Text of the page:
> those use cases require not touching anything at all, and when the
> time came of doing so, everything would be updated at once,
> re-certified/validated as needed and frozen again.

Except it makes answering the question "Is this bug we see on this
ancient system still present in upstream?" needlessly more difficult to
answer.

Sure, throwing out old compiler versions that are known to cause
problems makes sense. Updating to latest just because much less so.

One of the selling point of C in general and gcc in particular is
stability. If we need the latest compiler we can as well rewrite the
kernel in Rust which has a required update cycle of a few months.

Because some mainline kernel features rely on bleeding edge tools I end
up building mainline with current tools anyway but if you do not need
BTF or whatever other latest gimmick older toolchains should do.

Thanks

Michal
Arnd Bergmann May 4, 2021, 12:07 p.m. UTC | #29
On Tue, May 4, 2021 at 7:31 AM Alexander Dahl <ada@thorsis.com> wrote:
> Am Mon, May 03, 2021 at 11:25:21AM +0200 schrieb Arnd Bergmann:
> > On Mon, May 3, 2021 at 9:35 AM Alexander Dahl <ada@thorsis.com> wrote:
> > >
> > > Desktops and servers are all nice, however I just want to make you
> > > aware, there are embedded users forced to stick to older cross
> > > toolchains for different reasons as well, e.g. in industrial
> > > environment. :-)
> > >
> > > This is no show stopper for us, I just wanted to let you be aware.
> >
> > Can you be more specific about what scenarios you are thinking of,
> > what the motivations are for using an old compiler with a new kernel
> > on embedded systems, and what you think a realistic maximum
> > time would be between compiler updates?
>
> One reason might be certification. For certain industrial applications
> like support for complex field bus protocols, you need to get your
> devices tested by an external partner running extensive test suites.
> This is time consuming and expensive.
>
> Changing the toolchain of your system then, would be a massive change
> which would require recertification, while you could argue just
> updating a single component like the kernel and building everything
> again, does not require the whole testing process again.
>
> Thin ice, I know.

As Christophe said, I don't think this is a valid example. I agree that
if rebuilding everything with a new toolchain requires certification, you
shouldn't rebuild everything.

If replacing the kernel does not require recertification for your
specific system, that is fine, but that does not mean the new kernel
should be built with an outdated toolchain. If the certification
allows replacing linux-3.18 with linux-5.10 but doesn't allow building
the kernel with a different toolchain compared to the rest, then
the point of the certification is rather questionable.

Do you know specific certifications that would require you to
do this?

> One problem we actually ran into in BSPs like that (we build with
> ptxdist, however build system doesn't matter here, it could as well
> have been buildroot etc.) was things* failing to build with newer
> compilers, things we could not or did not want to fix, so staying with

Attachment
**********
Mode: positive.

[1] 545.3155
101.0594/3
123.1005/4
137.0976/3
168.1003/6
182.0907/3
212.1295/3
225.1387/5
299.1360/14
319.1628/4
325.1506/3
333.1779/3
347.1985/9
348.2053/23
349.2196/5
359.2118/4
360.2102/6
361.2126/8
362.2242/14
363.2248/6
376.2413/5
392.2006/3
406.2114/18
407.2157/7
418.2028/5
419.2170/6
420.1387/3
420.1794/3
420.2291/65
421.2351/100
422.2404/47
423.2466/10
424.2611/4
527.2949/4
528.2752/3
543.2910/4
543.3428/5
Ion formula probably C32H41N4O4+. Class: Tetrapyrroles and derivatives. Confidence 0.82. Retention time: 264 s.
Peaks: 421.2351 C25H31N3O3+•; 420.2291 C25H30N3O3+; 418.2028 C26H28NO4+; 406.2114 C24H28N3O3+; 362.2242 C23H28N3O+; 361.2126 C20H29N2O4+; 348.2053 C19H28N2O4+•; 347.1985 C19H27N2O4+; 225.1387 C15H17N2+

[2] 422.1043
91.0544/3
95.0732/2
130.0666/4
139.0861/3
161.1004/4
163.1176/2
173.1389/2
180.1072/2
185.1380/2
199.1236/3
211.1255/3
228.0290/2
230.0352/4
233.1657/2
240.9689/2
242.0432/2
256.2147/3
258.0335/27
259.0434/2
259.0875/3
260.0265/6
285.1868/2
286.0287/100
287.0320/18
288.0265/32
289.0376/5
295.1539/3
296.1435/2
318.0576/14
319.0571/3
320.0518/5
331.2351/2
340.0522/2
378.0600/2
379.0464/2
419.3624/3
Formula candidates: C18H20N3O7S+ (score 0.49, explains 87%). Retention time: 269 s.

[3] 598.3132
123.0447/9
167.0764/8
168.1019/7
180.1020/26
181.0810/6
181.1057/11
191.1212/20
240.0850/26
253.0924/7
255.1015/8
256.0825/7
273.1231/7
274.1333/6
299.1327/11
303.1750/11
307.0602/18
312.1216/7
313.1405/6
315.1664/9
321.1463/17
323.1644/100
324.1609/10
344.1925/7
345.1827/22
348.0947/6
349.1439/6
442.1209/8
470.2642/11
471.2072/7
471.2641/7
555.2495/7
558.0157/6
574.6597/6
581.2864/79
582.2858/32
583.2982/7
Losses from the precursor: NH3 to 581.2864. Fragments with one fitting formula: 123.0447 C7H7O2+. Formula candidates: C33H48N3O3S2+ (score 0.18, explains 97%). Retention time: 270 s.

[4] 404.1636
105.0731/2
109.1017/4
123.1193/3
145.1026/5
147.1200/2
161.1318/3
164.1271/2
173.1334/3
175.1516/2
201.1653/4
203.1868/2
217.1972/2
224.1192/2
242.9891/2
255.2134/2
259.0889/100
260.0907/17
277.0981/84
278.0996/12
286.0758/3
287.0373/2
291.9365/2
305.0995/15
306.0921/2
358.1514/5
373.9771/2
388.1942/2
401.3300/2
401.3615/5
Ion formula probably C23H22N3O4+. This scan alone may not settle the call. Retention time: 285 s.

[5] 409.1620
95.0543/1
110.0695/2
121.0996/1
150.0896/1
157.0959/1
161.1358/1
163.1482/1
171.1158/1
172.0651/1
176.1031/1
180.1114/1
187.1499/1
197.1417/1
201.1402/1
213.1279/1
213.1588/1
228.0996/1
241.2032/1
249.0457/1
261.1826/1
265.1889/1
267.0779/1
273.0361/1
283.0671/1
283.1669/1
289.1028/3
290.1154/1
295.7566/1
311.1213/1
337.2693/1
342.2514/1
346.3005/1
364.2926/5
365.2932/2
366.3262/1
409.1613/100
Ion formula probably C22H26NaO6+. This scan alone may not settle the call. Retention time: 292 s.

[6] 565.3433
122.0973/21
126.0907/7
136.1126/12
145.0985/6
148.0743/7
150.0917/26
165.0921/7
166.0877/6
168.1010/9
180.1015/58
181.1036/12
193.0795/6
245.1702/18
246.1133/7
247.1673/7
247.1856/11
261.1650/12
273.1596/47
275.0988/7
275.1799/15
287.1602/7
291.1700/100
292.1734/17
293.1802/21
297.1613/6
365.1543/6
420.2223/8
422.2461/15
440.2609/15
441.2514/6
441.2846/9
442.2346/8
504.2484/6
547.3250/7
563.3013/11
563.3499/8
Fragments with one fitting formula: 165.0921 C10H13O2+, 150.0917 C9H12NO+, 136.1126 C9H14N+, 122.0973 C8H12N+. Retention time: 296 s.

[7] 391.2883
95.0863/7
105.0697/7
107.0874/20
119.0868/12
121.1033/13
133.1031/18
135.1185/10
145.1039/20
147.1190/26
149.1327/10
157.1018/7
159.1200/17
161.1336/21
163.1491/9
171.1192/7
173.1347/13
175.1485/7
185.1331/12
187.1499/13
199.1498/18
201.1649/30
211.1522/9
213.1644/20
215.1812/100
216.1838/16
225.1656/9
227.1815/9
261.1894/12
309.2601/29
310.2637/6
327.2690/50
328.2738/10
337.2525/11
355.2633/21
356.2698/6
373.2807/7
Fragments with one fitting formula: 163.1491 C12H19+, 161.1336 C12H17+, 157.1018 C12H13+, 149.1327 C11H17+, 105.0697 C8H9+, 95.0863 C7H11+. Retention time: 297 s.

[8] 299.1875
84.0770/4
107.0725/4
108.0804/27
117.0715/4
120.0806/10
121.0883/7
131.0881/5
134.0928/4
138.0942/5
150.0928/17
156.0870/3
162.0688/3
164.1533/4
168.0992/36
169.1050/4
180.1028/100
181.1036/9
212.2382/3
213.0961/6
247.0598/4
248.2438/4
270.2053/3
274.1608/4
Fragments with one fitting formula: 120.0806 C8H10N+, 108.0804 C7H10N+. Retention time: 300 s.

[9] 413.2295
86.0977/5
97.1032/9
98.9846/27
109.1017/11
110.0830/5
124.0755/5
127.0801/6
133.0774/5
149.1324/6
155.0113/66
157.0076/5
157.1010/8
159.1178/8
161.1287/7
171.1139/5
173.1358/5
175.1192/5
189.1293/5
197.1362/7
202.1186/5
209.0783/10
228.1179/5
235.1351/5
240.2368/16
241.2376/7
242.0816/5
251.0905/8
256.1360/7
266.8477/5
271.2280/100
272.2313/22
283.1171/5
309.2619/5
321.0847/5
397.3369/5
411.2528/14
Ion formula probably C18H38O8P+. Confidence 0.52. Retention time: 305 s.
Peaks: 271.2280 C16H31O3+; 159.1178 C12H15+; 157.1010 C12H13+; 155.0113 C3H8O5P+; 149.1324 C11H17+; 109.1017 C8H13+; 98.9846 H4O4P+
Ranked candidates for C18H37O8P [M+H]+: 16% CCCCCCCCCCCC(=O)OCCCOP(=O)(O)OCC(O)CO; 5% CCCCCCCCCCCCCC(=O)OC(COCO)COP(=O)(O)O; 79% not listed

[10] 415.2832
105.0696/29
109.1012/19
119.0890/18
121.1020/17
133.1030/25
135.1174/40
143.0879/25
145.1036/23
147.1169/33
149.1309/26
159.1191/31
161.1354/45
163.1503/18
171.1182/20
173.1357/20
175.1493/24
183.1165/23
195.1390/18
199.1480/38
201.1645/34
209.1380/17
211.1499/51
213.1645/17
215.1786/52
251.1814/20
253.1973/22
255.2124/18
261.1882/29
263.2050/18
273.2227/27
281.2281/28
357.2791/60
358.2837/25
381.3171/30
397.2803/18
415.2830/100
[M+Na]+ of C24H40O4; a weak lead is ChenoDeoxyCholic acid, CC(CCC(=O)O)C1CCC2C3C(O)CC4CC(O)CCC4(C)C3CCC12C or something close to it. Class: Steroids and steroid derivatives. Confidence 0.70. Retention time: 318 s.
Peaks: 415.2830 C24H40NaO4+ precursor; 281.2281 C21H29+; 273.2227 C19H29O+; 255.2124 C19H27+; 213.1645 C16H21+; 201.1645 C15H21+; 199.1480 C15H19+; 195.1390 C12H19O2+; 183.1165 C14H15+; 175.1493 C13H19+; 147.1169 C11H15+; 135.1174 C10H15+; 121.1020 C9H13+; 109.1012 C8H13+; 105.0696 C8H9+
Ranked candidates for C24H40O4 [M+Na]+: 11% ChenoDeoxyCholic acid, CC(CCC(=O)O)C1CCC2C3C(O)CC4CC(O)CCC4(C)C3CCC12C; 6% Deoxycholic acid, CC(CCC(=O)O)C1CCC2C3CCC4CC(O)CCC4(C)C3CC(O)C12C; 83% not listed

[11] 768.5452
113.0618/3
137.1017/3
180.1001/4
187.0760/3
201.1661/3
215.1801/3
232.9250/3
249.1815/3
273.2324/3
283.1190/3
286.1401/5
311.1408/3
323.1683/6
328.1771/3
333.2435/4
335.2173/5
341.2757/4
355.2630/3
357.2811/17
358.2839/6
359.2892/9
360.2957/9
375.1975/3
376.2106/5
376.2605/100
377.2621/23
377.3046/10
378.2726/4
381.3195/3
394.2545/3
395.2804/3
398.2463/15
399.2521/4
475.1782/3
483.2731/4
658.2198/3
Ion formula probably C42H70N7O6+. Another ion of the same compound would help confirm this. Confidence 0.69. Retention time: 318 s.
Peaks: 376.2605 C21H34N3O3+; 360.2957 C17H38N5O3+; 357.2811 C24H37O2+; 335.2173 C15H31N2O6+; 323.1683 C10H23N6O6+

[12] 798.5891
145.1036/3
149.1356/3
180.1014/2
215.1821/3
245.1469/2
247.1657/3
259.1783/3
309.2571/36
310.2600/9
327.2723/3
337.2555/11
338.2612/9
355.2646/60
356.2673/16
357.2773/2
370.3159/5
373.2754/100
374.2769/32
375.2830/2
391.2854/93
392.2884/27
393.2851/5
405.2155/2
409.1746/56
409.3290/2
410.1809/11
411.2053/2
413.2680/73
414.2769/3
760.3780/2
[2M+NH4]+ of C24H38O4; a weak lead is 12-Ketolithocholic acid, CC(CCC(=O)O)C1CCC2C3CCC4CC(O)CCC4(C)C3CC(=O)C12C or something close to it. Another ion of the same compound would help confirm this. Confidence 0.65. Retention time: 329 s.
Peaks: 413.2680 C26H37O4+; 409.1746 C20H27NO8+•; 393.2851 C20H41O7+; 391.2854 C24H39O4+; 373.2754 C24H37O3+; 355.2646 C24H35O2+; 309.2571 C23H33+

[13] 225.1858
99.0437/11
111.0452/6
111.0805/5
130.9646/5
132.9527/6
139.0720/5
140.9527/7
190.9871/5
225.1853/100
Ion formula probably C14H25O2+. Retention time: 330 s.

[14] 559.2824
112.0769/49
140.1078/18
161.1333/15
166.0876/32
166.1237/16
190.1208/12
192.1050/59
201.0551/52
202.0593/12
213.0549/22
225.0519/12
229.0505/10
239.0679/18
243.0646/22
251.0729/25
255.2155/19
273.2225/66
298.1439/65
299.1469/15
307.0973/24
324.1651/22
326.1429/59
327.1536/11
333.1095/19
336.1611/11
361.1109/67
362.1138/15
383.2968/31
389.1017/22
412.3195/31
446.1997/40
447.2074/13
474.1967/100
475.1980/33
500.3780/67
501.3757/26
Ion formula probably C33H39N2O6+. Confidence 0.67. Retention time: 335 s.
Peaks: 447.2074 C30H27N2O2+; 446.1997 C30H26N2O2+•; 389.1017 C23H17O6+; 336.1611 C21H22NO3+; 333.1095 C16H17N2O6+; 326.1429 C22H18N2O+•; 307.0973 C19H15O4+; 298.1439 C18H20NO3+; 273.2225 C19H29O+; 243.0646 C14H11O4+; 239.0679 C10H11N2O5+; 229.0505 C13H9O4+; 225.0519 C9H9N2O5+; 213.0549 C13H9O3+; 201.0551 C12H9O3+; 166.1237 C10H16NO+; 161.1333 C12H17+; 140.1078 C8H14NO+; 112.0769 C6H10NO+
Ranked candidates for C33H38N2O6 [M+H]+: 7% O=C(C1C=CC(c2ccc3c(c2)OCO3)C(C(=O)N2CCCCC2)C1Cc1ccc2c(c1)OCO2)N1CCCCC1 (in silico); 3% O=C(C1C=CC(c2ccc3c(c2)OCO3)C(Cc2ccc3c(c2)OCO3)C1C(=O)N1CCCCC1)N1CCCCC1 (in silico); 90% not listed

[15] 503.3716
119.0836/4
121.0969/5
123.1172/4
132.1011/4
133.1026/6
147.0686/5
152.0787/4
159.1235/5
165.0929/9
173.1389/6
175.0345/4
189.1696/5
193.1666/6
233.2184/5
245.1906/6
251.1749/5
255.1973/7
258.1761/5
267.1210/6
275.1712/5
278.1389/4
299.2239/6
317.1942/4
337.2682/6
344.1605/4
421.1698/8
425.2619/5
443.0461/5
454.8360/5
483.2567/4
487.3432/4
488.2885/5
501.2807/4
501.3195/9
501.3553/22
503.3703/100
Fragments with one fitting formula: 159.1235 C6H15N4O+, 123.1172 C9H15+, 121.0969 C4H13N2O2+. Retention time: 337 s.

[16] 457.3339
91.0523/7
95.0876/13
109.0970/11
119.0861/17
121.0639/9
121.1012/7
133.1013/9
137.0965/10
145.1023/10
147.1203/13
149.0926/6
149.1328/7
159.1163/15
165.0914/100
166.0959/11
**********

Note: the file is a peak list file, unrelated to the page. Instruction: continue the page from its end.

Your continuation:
> an older toolchain was the obvious choice.
>
> *Things as in bootloaders for an armv5 platform.
...
>
> What we actually did: building recent userspace and kernel with older
> toolchains, because bootloader.

It sounds like you are trying to make an argument in favour of
deprecating old toolchains *earlier* in new kernels ;-)

If we simply made it impossible to have users build kernels with
the same old toolchain that is needed for building the old bootloader
or the old user space, it sounds like more people would do the
right thing and build the updated kernels with a better tested
toolchain, or update their bootloader as well. The only downside
is that some users would choose to remain on the older kernels,
so it shouldn't be too aggressive either.

         Arnd
Miguel Ojeda May 4, 2021, 12:09 p.m. UTC | #30
On Tue, May 4, 2021 at 11:22 AM Michal Suchánek <msuchanek@suse.de> wrote:
>
> Except it makes answering the question "Is this bug we see on this
> ancient system still present in upstream?" needlessly more difficult to
> answer.

Can you please provide some details? If you are talking about testing
a new kernel image in the ancient system "as-is", why wouldn't you
build it in a newer system? If you are talking about  particular
problems about bisecting (kernel, compiler) pairs etc., details would
also be welcome.

> Sure, throwing out old compiler versions that are known to cause
> problems makes sense. Updating to latest just because much less so.

I definitely did not argue for "latest compiler" or "updating just because".

> One of the selling point of C in general and gcc in particular is
> stability. If we need the latest compiler we can as well rewrite the
> kernel in Rust which has a required update cycle of a few months.

Rust does not have a "required update cycle" and it does not break old
code unless really required, just like C and common compilers.

Concerning GCC, they patch releases for ~2.5 years, sure, but for many
projects that is not nearly enough. So you still need custom support,
which is anyway what most people care about.

> Because some mainline kernel features rely on bleeding edge tools I end
> up building mainline with current tools anyway but if you do not need
> BTF or whatever other latest gimmick older toolchains should do.

It would be better to hear concrete arguments about why "older